Labor unions may be on the decline, but they’re once again ramping up organizing efforts, especially in stronghold states. More and more unions are seeking to avoid the traditional National Labor Relations Board (NLRB) election process and are requesting employers to enter into card-check and neutrality agreements.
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Neutrality and card-check agreements
Traditionally, workers have organized by contacting a labor union because they believe their employer treats them unfairly. The union then assesses workers’ interest, brings in a professional union organizer, distributes authorization cards, and seeks employee support for the union. If a majority of the employees in an appropriate bargaining unit sign the cards, the union ordinarily will request that the employer recognize it for bargaining.
The employer can lawfully recognize the labor union if it has majority support. Employers usually decline and request an NLRB secret-ballot election. After an employer declines, the union usually petitions the NLRB to schedule a secret-ballot election in which it can demonstrate its majority status. That election usually is conducted within about 30 days from the petition’s filing or slightly longer if there’s a hearing to determine who should be included in the bargaining group.
Absent a neutrality agreement, employers — with counsel, consultants, or both — campaign against the union.
They speak and write about why labor unions aren’t in the best interest of the employees, the company, or the business’ long-term future. They talk about strikes, union dues, union fees, and the right to be free of all that without a union. They suggest that unions won’t get any more in wages and benefits than employees have now because they already pay competitive wages and benefits.
Labor unions hate delay and accuse companies of intimidation when they exercise free speech and talk about the downside of unionizing a plant or business. When they seek recognition from an employer, they normally already have a majority of the employees signed to authorization cards.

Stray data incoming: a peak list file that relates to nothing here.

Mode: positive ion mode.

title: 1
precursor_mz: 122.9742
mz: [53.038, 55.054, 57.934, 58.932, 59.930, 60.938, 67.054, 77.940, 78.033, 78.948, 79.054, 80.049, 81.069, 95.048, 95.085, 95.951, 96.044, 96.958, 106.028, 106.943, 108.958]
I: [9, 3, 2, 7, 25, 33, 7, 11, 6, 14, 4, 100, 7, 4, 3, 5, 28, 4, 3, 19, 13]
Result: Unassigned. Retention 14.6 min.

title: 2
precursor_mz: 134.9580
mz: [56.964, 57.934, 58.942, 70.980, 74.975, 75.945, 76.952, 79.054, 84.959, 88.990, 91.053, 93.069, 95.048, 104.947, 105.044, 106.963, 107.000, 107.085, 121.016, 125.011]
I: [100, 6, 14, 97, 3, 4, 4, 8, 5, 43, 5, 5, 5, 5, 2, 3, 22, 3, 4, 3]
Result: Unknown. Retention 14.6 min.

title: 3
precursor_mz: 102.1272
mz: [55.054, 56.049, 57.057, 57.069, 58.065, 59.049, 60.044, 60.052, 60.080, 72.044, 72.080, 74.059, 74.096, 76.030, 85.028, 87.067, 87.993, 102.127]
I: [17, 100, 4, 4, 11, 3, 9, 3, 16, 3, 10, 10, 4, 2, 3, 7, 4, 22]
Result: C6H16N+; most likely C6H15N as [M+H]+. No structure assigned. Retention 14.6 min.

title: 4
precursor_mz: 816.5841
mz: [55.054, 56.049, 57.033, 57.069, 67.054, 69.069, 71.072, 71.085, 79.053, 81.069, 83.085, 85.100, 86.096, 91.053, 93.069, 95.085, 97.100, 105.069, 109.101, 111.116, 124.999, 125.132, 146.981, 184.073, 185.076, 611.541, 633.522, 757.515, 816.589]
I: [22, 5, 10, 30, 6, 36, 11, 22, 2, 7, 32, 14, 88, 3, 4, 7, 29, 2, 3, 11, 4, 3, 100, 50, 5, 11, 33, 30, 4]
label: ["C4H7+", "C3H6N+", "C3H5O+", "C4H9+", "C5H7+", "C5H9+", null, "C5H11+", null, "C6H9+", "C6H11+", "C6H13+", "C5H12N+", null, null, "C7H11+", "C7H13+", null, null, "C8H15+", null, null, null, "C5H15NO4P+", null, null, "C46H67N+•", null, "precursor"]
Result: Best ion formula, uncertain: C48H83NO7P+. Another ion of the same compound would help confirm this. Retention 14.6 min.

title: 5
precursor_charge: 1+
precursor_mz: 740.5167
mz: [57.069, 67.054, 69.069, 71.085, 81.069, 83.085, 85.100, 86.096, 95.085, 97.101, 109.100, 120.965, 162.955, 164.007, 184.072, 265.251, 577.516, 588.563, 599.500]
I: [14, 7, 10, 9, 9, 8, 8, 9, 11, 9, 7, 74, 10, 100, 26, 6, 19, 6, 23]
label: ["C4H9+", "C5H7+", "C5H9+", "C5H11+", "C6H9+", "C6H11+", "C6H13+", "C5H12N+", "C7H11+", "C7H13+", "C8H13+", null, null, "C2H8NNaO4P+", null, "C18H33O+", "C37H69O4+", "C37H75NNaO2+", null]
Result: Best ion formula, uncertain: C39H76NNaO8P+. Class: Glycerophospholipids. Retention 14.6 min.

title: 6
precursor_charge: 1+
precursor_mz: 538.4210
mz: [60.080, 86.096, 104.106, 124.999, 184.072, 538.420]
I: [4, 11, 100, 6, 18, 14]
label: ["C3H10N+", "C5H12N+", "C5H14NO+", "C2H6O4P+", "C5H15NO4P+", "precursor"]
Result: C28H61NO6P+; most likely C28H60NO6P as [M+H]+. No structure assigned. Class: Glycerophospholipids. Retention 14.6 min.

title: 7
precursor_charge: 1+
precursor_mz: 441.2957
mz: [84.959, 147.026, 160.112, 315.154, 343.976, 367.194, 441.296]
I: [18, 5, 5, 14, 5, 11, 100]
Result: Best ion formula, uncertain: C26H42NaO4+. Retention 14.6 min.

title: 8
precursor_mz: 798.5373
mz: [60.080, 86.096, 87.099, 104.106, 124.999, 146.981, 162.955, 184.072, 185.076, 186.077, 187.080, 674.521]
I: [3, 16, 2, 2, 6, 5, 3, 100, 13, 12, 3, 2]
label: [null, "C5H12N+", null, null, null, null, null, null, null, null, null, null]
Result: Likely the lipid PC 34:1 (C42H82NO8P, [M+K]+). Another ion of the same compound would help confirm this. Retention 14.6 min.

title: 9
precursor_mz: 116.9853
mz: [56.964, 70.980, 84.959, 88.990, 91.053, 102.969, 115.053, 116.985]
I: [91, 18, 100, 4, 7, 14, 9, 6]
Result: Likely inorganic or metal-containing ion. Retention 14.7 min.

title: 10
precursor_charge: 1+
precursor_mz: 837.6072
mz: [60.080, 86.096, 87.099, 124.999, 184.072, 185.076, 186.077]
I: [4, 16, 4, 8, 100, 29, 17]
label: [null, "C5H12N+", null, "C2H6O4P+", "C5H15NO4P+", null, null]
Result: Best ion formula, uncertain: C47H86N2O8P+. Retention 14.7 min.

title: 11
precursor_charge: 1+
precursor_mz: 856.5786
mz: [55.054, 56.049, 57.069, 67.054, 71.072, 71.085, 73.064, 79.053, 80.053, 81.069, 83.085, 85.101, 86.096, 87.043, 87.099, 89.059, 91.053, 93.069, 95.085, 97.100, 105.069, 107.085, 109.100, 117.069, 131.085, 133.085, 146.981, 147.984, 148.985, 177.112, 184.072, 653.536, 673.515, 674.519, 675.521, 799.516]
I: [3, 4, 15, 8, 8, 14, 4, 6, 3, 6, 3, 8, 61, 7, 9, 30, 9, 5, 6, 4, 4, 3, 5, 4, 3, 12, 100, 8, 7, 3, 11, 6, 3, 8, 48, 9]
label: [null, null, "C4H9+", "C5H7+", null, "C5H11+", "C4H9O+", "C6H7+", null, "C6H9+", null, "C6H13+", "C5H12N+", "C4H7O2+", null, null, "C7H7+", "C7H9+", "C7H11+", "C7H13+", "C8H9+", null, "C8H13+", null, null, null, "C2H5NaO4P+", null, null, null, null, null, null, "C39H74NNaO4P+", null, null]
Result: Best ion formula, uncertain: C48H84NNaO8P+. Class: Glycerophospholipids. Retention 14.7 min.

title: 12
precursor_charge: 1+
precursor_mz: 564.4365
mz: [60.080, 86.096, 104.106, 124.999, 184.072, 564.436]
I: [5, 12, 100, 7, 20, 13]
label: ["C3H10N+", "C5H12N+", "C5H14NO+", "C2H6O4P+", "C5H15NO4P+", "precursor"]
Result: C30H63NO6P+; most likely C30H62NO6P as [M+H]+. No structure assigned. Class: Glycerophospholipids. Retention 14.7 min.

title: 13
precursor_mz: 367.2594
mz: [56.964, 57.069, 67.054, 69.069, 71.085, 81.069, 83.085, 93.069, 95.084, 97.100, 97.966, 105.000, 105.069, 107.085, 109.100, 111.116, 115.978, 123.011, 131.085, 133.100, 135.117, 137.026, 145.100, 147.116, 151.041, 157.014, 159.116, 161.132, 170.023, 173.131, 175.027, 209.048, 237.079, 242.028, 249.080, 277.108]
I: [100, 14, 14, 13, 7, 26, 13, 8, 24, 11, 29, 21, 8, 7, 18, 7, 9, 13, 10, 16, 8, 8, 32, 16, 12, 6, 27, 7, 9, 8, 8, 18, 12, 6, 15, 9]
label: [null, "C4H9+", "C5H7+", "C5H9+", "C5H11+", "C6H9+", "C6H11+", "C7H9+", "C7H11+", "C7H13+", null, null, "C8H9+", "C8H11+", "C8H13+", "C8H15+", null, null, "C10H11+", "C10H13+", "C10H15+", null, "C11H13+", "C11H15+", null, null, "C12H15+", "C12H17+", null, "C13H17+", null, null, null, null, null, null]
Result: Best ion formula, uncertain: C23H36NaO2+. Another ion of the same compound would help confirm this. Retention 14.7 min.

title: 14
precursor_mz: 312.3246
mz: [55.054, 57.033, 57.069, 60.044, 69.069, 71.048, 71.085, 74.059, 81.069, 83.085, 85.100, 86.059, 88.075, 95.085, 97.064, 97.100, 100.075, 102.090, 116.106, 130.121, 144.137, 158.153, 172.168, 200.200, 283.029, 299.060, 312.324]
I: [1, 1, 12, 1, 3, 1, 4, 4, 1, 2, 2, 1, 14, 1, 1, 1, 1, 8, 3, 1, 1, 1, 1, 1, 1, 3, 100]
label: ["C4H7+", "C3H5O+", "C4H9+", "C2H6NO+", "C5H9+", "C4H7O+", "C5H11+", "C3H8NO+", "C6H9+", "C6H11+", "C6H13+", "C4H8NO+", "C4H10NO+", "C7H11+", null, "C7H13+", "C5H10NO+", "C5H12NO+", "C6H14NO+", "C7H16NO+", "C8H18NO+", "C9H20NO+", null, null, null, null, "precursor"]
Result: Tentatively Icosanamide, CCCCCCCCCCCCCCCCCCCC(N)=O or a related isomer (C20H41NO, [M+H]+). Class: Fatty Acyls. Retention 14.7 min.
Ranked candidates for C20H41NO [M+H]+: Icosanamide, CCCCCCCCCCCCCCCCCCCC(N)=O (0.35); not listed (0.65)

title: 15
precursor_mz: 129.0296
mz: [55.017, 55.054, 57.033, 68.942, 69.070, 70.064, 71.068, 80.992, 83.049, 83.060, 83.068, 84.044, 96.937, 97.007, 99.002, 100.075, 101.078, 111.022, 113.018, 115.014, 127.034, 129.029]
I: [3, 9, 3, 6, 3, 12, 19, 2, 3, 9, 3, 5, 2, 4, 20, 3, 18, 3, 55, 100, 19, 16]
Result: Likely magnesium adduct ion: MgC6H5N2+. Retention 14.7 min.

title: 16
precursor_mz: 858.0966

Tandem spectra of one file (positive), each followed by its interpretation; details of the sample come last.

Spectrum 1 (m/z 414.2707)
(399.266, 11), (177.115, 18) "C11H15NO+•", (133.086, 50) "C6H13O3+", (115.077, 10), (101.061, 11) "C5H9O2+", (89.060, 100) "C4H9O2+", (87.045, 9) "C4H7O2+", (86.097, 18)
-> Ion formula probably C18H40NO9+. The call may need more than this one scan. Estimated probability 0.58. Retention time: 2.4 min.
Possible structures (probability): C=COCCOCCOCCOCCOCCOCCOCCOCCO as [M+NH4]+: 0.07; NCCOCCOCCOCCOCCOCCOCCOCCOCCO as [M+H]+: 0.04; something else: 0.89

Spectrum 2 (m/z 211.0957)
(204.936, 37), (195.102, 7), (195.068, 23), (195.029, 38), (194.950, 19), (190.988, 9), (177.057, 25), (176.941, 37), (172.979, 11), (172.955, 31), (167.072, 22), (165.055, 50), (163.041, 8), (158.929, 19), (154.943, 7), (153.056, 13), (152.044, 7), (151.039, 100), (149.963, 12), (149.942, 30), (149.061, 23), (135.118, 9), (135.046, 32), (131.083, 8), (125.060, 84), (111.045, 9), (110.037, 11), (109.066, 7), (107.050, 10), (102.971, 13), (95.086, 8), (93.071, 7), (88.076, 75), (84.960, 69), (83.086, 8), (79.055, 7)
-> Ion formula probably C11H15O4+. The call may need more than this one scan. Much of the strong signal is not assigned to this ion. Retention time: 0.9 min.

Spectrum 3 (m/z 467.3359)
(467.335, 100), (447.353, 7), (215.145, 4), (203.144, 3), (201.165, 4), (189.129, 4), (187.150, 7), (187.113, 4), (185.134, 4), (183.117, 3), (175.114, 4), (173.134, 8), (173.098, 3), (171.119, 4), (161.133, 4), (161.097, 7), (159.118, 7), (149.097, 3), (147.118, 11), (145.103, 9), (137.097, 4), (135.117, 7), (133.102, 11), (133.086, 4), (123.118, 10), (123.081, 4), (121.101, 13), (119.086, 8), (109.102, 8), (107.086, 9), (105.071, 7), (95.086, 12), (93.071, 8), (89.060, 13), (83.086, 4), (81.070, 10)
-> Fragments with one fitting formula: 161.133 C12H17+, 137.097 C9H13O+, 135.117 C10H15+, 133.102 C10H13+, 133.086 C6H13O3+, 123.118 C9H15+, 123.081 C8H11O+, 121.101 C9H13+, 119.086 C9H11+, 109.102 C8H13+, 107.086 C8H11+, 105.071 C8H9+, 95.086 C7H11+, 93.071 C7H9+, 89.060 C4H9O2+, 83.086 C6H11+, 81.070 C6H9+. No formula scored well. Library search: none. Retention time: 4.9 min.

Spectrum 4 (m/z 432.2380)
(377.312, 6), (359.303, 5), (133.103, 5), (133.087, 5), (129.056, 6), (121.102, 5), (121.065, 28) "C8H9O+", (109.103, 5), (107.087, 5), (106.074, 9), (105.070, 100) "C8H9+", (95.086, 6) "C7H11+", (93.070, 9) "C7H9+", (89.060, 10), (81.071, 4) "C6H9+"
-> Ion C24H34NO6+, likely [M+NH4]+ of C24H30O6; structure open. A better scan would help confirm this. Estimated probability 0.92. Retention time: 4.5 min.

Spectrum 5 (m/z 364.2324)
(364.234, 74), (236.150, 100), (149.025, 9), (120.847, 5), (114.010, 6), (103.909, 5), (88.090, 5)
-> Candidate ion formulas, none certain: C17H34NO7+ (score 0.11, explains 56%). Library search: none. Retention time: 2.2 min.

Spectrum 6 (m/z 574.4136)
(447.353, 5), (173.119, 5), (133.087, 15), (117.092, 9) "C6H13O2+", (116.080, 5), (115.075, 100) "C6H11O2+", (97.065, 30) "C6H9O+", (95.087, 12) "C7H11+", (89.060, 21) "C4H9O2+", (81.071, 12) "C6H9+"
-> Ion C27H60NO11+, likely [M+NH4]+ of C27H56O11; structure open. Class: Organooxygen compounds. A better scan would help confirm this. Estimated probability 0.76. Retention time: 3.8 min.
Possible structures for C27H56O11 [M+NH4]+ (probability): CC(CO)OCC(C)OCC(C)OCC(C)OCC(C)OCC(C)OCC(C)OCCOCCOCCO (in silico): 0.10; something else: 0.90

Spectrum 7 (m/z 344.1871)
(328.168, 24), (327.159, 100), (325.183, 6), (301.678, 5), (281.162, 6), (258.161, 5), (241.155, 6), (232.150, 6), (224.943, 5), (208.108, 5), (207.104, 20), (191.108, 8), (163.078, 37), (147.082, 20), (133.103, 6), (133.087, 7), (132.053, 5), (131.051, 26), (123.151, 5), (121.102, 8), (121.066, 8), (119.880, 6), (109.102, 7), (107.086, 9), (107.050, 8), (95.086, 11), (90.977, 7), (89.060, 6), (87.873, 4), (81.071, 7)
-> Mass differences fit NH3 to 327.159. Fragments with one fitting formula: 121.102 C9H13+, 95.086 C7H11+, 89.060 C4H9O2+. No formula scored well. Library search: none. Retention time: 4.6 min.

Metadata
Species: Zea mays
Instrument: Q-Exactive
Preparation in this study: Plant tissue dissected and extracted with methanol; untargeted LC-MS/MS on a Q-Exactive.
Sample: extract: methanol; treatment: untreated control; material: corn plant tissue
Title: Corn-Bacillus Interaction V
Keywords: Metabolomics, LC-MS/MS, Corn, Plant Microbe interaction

Unions prefer a card check instead of waiting 30 days for a secret-ballot election. That’s because if an employer conducts a serious campaign that ends with a speech to a captive audience of employees 24 hours before the election, the union might lose the support it had before the delay and the employer’s exercise of free speech. That’s why unions seek neutrality agreements.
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Why do employers agree to neutrality and card-check agreements?
Some employers agree to give up their rights to campaign against the labor union and to an NLRB election to avoid threatened work stoppages and product interruption and because of pressure from a principal customer that’s organized. They seek to avoid the union engaging in picketing and public relations campaigns that hurt the company’s reputation in the community.
Some employers agree to these procedures to obtain union seed money for a project or the union’s political support for legislation. Unions are taking efforts to make it uncomfortable for employers to oppose organizing efforts and pressure employers to agree to neutrality and card-check agreements.
What do an employer do if it is asked to enter a neutrality or card-check agreement?
If a company doesn’t believe it would be in its interest to have a represented workforce, it has the right to refuse to enter into a neutrality or card-check agreement and can take advantage of its right to free speech.
If the labor union obtains signed cards, an employer shouldn’t examine the cards, even if it didn’t agree to a card-check procedure. If the employer examines cards and acknowledge the authenticity of signatures, it could be forced to recognize the union without an election. Employers should politely tell the union that they aren’t authorized to examine the cards and that it can seek an election if it chooses.
Also, a company should have a non-solicitation policy in place well in advance of any organizing campaign. If an employer doesn’t have a written policy prohibiting solicitation and distribution of literature, it will be required to let outside union organizers onto its property to organize its employees.
Employers should create and uniformly enforce a non-solicitation/nondistribution rule that prohibits all solicitation and distribution of literature by non-employees on company property. While employees must be permitted to solicit on behalf of a labor union and distribute literature in non-work areas and on non-work time, an employer may prohibit them from soliciting and distributing literature in work areas and on work time.
Forced card-check process
The use of card checks has been so effective for laborunions that they have been pressuring Congress to pass legislation doing away with the right to an NLRB election. The House of Representatives passed the Employee Free Choice Act. A Senate version of the bill didn’t survive the current session. Unions have been seeking this type of legislation for years and appear to be closer than ever to removing a major obstacle to organization — the NLRB election.
Signing a neutrality and card-check agreement makes an employer highly susceptible to labor union organization. The company will be a high-priority target, and there’s a high probability that the union will be successful in organizing the workforce.